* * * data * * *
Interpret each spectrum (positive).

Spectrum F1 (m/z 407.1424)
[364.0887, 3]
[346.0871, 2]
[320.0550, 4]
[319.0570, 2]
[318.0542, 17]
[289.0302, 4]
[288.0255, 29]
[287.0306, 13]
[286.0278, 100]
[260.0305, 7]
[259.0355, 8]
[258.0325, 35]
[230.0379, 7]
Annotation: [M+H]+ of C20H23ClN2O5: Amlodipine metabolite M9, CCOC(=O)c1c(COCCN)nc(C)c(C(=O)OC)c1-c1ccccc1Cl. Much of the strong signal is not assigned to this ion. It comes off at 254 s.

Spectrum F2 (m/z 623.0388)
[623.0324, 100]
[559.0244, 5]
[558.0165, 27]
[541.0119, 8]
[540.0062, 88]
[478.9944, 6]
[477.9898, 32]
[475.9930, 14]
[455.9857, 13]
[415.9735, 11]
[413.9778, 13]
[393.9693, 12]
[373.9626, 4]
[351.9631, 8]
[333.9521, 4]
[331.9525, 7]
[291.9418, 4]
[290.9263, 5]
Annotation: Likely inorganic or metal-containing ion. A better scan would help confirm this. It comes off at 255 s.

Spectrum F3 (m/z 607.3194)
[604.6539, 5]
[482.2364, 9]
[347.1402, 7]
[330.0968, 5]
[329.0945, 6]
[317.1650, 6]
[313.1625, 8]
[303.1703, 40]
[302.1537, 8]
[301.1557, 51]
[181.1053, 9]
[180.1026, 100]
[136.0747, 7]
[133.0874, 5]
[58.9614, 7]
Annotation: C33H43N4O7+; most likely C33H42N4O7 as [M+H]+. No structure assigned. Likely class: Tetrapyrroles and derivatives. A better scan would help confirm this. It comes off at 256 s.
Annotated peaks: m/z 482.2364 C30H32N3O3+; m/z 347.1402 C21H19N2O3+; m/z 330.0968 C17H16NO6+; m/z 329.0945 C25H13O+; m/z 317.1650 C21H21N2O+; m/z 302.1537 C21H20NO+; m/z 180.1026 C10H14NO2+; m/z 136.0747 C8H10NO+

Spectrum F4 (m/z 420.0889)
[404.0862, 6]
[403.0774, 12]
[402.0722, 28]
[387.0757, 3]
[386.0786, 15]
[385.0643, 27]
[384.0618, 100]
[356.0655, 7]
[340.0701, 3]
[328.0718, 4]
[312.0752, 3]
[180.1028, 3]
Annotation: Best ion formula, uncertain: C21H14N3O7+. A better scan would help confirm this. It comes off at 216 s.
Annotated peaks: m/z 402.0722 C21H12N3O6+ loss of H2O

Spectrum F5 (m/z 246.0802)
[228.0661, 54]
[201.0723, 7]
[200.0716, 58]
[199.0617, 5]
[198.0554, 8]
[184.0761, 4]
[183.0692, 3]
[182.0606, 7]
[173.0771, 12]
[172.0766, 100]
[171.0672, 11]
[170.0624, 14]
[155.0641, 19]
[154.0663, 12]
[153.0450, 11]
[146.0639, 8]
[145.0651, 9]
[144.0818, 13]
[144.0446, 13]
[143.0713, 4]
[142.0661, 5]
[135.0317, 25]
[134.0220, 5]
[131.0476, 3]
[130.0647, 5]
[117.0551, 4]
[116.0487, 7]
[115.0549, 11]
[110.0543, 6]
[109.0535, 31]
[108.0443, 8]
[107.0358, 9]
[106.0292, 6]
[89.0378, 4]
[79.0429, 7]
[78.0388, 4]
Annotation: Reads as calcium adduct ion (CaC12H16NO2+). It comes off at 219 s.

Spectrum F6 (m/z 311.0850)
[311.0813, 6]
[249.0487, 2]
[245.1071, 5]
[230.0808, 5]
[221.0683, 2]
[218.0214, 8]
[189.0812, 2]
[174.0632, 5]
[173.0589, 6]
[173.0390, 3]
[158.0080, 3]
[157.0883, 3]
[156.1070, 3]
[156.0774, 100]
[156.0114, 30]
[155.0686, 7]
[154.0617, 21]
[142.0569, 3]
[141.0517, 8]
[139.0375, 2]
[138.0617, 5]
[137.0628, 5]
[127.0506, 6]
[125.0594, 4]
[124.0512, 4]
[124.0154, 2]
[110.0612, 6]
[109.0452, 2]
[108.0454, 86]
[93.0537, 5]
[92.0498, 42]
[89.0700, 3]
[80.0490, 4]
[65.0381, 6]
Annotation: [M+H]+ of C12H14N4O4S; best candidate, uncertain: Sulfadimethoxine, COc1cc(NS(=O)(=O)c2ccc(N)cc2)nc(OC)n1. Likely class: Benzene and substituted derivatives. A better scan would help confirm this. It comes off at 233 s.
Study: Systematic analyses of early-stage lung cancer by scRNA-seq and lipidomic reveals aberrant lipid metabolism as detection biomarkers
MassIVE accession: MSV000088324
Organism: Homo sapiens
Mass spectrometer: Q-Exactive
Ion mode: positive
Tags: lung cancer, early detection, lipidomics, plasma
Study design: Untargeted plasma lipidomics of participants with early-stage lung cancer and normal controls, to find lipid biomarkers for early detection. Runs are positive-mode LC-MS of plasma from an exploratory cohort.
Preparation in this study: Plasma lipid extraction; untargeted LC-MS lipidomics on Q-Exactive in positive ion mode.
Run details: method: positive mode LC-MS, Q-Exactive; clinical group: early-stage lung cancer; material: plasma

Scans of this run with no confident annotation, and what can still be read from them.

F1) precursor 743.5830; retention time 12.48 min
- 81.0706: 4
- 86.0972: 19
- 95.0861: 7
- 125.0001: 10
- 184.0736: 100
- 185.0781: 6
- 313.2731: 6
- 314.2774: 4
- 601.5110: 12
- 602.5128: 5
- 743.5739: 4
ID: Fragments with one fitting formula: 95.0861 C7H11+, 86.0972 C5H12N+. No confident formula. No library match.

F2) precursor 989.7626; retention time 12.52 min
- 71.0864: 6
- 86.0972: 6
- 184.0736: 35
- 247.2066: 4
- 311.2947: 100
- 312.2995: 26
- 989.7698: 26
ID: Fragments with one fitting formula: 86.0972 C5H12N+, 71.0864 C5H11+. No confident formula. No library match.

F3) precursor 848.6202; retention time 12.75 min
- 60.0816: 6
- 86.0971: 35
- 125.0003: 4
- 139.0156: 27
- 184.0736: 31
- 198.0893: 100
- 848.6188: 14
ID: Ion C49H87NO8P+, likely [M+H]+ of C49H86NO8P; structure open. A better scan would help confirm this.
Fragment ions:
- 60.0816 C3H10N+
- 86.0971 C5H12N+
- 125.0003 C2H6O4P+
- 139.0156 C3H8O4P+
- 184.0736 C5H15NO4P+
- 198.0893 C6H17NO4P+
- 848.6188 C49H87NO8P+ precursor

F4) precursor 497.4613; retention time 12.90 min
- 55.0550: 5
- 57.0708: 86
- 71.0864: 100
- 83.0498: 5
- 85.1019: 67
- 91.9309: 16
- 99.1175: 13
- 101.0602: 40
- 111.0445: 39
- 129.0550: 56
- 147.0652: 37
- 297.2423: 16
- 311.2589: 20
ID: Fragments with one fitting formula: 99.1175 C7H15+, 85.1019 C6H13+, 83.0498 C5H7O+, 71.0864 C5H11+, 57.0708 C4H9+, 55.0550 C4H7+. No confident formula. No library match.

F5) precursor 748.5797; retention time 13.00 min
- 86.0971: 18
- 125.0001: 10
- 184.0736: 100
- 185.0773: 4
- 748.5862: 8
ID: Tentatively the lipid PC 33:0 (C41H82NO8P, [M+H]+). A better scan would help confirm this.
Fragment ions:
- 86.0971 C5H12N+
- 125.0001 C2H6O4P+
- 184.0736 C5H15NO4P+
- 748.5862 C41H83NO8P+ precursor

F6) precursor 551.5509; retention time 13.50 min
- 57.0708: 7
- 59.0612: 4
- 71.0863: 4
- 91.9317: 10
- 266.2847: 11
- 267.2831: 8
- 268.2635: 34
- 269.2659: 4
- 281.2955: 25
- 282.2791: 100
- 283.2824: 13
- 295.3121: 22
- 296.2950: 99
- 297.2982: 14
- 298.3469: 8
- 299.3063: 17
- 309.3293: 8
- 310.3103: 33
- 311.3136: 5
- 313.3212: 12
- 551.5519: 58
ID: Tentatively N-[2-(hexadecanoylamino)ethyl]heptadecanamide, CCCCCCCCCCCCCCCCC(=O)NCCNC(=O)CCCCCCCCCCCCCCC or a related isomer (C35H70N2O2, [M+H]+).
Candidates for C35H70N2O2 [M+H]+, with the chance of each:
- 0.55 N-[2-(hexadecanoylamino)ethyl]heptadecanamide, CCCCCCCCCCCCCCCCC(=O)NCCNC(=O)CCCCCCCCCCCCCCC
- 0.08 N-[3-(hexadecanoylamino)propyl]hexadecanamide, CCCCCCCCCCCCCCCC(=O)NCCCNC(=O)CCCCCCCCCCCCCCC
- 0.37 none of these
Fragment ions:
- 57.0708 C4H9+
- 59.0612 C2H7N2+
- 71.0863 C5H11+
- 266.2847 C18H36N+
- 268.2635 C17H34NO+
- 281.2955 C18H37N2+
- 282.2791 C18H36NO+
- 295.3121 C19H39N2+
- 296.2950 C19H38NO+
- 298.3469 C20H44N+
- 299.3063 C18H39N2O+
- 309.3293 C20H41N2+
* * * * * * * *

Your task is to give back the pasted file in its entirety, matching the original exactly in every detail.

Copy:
Interpret each spectrum (positive).

Spectrum F1 (m/z 407.1424)
[364.0887, 3]
[346.0871, 2]
[320.0550, 4]
[319.0570, 2]
[318.0542, 17]
[289.0302, 4]
[288.0255, 29]
[287.0306, 13]
[286.0278, 100]
[260.0305, 7]
[259.0355, 8]
[258.0325, 35]
[230.0379, 7]
Annotation: [M+H]+ of C20H23ClN2O5: Amlodipine metabolite M9, CCOC(=O)c1c(COCCN)nc(C)c(C(=O)OC)c1-c1ccccc1Cl. Much of the strong signal is not assigned to this ion. It comes off at 254 s.

Spectrum F2 (m/z 623.0388)
[623.0324, 100]
[559.0244, 5]
[558.0165, 27]
[541.0119, 8]
[540.0062, 88]
[478.9944, 6]
[477.9898, 32]
[475.9930, 14]
[455.9857, 13]
[415.9735, 11]
[413.9778, 13]
[393.9693, 12]
[373.9626, 4]
[351.9631, 8]
[333.9521, 4]
[331.9525, 7]
[291.9418, 4]
[290.9263, 5]
Annotation: Likely inorganic or metal-containing ion. A better scan would help confirm this. It comes off at 255 s.

Spectrum F3 (m/z 607.3194)
[604.6539, 5]
[482.2364, 9]
[347.1402, 7]
[330.0968, 5]
[329.0945, 6]
[317.1650, 6]
[313.1625, 8]
[303.1703, 40]
[302.1537, 8]
[301.1557, 51]
[181.1053, 9]
[180.1026, 100]
[136.0747, 7]
[133.0874, 5]
[58.9614, 7]
Annotation: C33H43N4O7+; most likely C33H42N4O7 as [M+H]+. No structure assigned. Likely class: Tetrapyrroles and derivatives. A better scan would help confirm this. It comes off at 256 s.
Annotated peaks: m/z 482.2364 C30H32N3O3+; m/z 347.1402 C21H19N2O3+; m/z 330.0968 C17H16NO6+; m/z 329.0945 C25H13O+; m/z 317.1650 C21H21N2O+; m/z 302.1537 C21H20NO+; m/z 180.1026 C10H14NO2+; m/z 136.0747 C8H10NO+

Spectrum F4 (m/z 420.0889)
[404.0862, 6]
[403.0774, 12]
[402.0722, 28]
[387.0757, 3]
[386.0786, 15]
[385.0643, 27]
[384.0618, 100]
[356.0655, 7]
[340.0701, 3]
[328.0718, 4]
[312.0752, 3]
[180.1028, 3]
Annotation: Best ion formula, uncertain: C21H14N3O7+. A better scan would help confirm this. It comes off at 216 s.
Annotated peaks: m/z 402.0722 C21H12N3O6+ loss of H2O

Spectrum F5 (m/z 246.0802)
[228.0661, 54]
[201.0723, 7]
[200.0716, 58]
[199.0617, 5]
[198.0554, 8]
[184.0761, 4]
[183.0692, 3]
[182.0606, 7]
[173.0771, 12]
[172.0766, 100]
[171.0672, 11]
[170.0624, 14]
[155.0641, 19]
[154.0663, 12]
[153.0450, 11]
[146.0639, 8]
[145.0651, 9]
[144.0818, 13]
[144.0446, 13]
[143.0713, 4]
[142.0661, 5]
[135.0317, 25]
[134.0220, 5]
[131.0476, 3]
[130.0647, 5]
[117.0551, 4]
[116.0487, 7]
[115.0549, 11]
[110.0543, 6]
[109.0535, 31]
[108.0443, 8]
[107.0358, 9]
[106.0292, 6]
[89.0378, 4]
[79.0429, 7]
[78.0388, 4]
Annotation: Reads as calcium adduct ion (CaC12H16NO2+). It comes off at 219 s.

Spectrum F6 (m/z 311.0850)
[311.0813, 6]
[249.0487, 2]
[245.1071, 5]
[230.0808, 5]
[221.0683, 2]
[218.0214, 8]
[189.0812, 2]
[174.0632, 5]
[173.0589, 6]
[173.0390, 3]
[158.0080, 3]
[157.0883, 3]
[156.1070, 3]
[156.0774, 100]
[156.0114, 30]
[155.0686, 7]
[154.0617, 21]
[142.0569, 3]
[141.0517, 8]
[139.0375, 2]
[138.0617, 5]
[137.0628, 5]
[127.0506, 6]
[125.0594, 4]
[124.0512, 4]
[124.0154, 2]
[110.0612, 6]
[109.0452, 2]
[108.0454, 86]
[93.0537, 5]
[92.0498, 42]
[89.0700, 3]
[80.0490, 4]
[65.0381, 6]
Annotation: [M+H]+ of C12H14N4O4S; best candidate, uncertain: Sulfadimethoxine, COc1cc(NS(=O)(=O)c2ccc(N)cc2)nc(OC)n1. Likely class: Benzene and substituted derivatives. A better scan would help confirm this. It comes off at 233 s.
Study: Systematic analyses of early-stage lung cancer by scRNA-seq and lipidomic reveals aberrant lipid metabolism as detection biomarkers
MassIVE accession: MSV000088324
Organism: Homo sapiens
Mass spectrometer: Q-Exactive
Ion mode: positive
Tags: lung cancer, early detection, lipidomics, plasma
Study design: Untargeted plasma lipidomics of participants with early-stage lung cancer and normal controls, to find lipid biomarkers for early detection. Runs are positive-mode LC-MS of plasma from an exploratory cohort.
Preparation in this study: Plasma lipid extraction; untargeted LC-MS lipidomics on Q-Exactive in positive ion mode.
Run details: method: positive mode LC-MS, Q-Exactive; clinical group: early-stage lung cancer; material: plasma

Scans of this run with no confident annotation, and what can still be read from them.

F1) precursor 743.5830; retention time 12.48 min
- 81.0706: 4
- 86.0972: 19
- 95.0861: 7
- 125.0001: 10
- 184.0736: 100
- 185.0781: 6
- 313.2731: 6
- 314.2774: 4
- 601.5110: 12
- 602.5128: 5
- 743.5739: 4
ID: Fragments with one fitting formula: 95.0861 C7H11+, 86.0972 C5H12N+. No confident formula. No library match.

F2) precursor 989.7626; retention time 12.52 min
- 71.0864: 6
- 86.0972: 6
- 184.0736: 35
- 247.2066: 4
- 311.2947: 100
- 312.2995: 26
- 989.7698: 26
ID: Fragments with one fitting formula: 86.0972 C5H12N+, 71.0864 C5H11+. No confident formula. No library match.

F3) precursor 848.6202; retention time 12.75 min
- 60.0816: 6
- 86.0971: 35
- 125.0003: 4
- 139.0156: 27
- 184.0736: 31
- 198.0893: 100
- 848.6188: 14
ID: Ion C49H87NO8P+, likely [M+H]+ of C49H86NO8P; structure open. A better scan would help confirm this.
Fragment ions:
- 60.0816 C3H10N+
- 86.0971 C5H12N+
- 125.0003 C2H6O4P+
- 139.0156 C3H8O4P+
- 184.0736 C5H15NO4P+
- 198.0893 C6H17NO4P+
- 848.6188 C49H87NO8P+ precursor

F4) precursor 497.4613; retention time 12.90 min
- 55.0550: 5
- 57.0708: 86
- 71.0864: 100
- 83.0498: 5
- 85.1019: 67
- 91.9309: 16
- 99.1175: 13
- 101.0602: 40
- 111.0445: 39
- 129.0550: 56
- 147.0652: 37
- 297.2423: 16
- 311.2589: 20
ID: Fragments with one fitting formula: 99.1175 C7H15+, 85.1019 C6H13+, 83.0498 C5H7O+, 71.0864 C5H11+, 57.0708 C4H9+, 55.0550 C4H7+. No confident formula. No library match.

F5) precursor 748.5797; retention time 13.00 min
- 86.0971: 18
- 125.0001: 10
- 184.0736: 100
- 185.0773: 4
- 748.5862: 8
ID: Tentatively the lipid PC 33:0 (C41H82NO8P, [M+H]+). A better scan would help confirm this.
Fragment ions:
- 86.0971 C5H12N+
- 125.0001 C2H6O4P+
- 184.0736 C5H15NO4P+
- 748.5862 C41H83NO8P+ precursor

F6) precursor 551.5509; retention time 13.50 min
- 57.0708: 7
- 59.0612: 4
- 71.0863: 4
- 91.9317: 10
- 266.2847: 11
- 267.2831: 8
- 268.2635: 34
- 269.2659: 4
- 281.2955: 25
- 282.2791: 100
- 283.2824: 13
- 295.3121: 22
- 296.2950: 99
- 297.2982: 14
- 298.3469: 8
- 299.3063: 17
- 309.3293: 8
- 310.3103: 33
- 311.3136: 5
- 313.3212: 12
- 551.5519: 58
ID: Tentatively N-[2-(hexadecanoylamino)ethyl]heptadecanamide, CCCCCCCCCCCCCCCCC(=O)NCCNC(=O)CCCCCCCCCCCCCCC or a related isomer (C35H70N2O2, [M+H]+).
Candidates for C35H70N2O2 [M+H]+, with the chance of each:
- 0.55 N-[2-(hexadecanoylamino)ethyl]heptadecanamide, CCCCCCCCCCCCCCCCC(=O)NCCNC(=O)CCCCCCCCCCCCCCC
- 0.08 N-[3-(hexadecanoylamino)propyl]hexadecanamide, CCCCCCCCCCCCCCCC(=O)NCCCNC(=O)CCCCCCCCCCCCCCC
- 0.37 none of these
Fragment ions:
- 57.0708 C4H9+
- 59.0612 C2H7N2+
- 71.0863 C5H11+
- 266.2847 C18H36N+
- 268.2635 C17H34NO+
- 281.2955 C18H37N2+
- 282.2791 C18H36NO+
- 295.3121 C19H39N2+
- 296.2950 C19H38NO+
- 298.3469 C20H44N+
- 299.3063 C18H39N2O+
- 309.3293 C20H41N2+